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Less than €2 extra per week for unemployed parents on Gateway scheme

The application of PRSI means that a parent with two children will take home less than €5 extra if they participate in the Gateway scheme, not the €20 that has been widely flagged.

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Updated 13 March, 8.25am

MANY PARENTS ON the government’s controversial Gateway scheme stand to make significantly less than the €20 extra on top of their dole payment that has been stated publicly by ministers.

The Gateway scheme involves the long-term unemployed being put on some 3,000 placements in local authorities where they will work on average 19.5 hours a week for €20 extra on top of their dole payment, subject to a minimum payment of €208 per week.

However, an adult who is married or cohabiting and has two children will take home only €4.30 extra when PRSI at 4 per cent on all income is applied to their jobseekers’ allowance combined with their Gateway top-up. While an adult in the same situation with four children will take home less than €2 extra when PRSI is applied.

In cases where a cohabiting parent on the scheme has six children they will actually take home just under 50 cent less than they would if they were not on the scheme. This is according to figures from the Department of Social Protection provided to the Sinn Féin TD Aengus Ó Snodaigh.

Sinn Féin has tabled a private members’ motion in the Dáil this week calling for Gateway to be scrapped. Jobs Minister Richard Bruton said that likening councils to “slave sweat shops is a total insult to the reality of local authorities”.

This table, provided to Sinn Féin by the Department of Social Protection, shows how Gateway participants who are married or cohabiting and have children stand to make €5.50 or less on top of their jobseekers’ payment, and not €20:

image

(Note: Column one denotes household size i.e. a man with a wife/cohabiting partner and one child. Column two is the Jobseekers Allowance payment rate, including increases for qualified adults and children that person receives before Gateway)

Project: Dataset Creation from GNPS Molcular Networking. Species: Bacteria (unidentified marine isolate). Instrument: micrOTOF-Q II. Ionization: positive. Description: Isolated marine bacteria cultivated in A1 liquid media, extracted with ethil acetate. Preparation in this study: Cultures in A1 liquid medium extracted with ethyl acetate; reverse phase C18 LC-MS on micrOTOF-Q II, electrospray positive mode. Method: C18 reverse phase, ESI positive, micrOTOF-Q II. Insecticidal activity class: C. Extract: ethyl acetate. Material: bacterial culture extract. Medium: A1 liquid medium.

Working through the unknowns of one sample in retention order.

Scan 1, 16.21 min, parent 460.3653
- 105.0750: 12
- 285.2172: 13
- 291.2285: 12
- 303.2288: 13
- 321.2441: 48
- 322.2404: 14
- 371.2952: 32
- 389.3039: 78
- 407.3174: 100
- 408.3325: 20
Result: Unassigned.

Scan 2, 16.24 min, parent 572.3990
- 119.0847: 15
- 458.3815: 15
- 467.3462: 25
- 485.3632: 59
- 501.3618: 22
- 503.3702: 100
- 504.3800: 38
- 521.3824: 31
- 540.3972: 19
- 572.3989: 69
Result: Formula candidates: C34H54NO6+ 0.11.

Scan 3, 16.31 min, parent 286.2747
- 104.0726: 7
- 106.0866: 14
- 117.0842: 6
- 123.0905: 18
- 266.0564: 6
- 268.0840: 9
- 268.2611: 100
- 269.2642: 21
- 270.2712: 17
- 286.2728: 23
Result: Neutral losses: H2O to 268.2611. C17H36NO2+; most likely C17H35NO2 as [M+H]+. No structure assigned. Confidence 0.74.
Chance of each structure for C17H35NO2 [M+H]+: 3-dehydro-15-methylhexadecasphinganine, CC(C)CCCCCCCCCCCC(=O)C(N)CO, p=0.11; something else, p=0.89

Department of Social Protection response

The types of projects to be worked on under Gateway include: village enhancement schemes, landscaping, working in libraries and the control of animals. Those that refuse to take part may have their social welfare cut or cut-off.

The Department of Social Protection has said that the scheme is intended to assist the personal and social development of participants by providing short-term work opportunities with the objective of “bridging the gap between unemployment and re-entering the workforce”.

In a statement this evening, the Department said that the income under the Gateway scheme “is treated in the same manner as earnings from employment for PRSI purposes and accordingly is subject to Class A PRSI”.

“Therefore participants on these schemes, similar to other private sector employees who pay Class A, can establish entitlement to the full range of short term benefits including jobseeker’s benefit, illness benefit, and maternity benefit and to long term benefits including State Pension.

“In Budget 2013 the weekly PRSI-free allowance of €127 was abolished for all Class A contributors. This measure had no impact on Class A contributors who do not pay PRSI where their earnings are less than €352 per week. For those earning in excess of €352 per week and paying PRSI at 4%, this increased the weekly PRSI charge by €5.08.

“This affected all Class A contributors who were paying 4% PRSI on their earnings. It also affected participants on the Gateway scheme whose income is treated as earnings for PRSI, in the same manner as it impacted the earnings of employees.

“Any proposal to re-introduce the PRSI-free allowance to address this issue would reduce income to the Social Insurance Fund and could only be considered in a Budgetary context.”

First published 19.57pm on 12 March

Bruton on Gateway: ‘Calling councils slave sweat shops is a total insult’

About the author:

Hugh O'Connell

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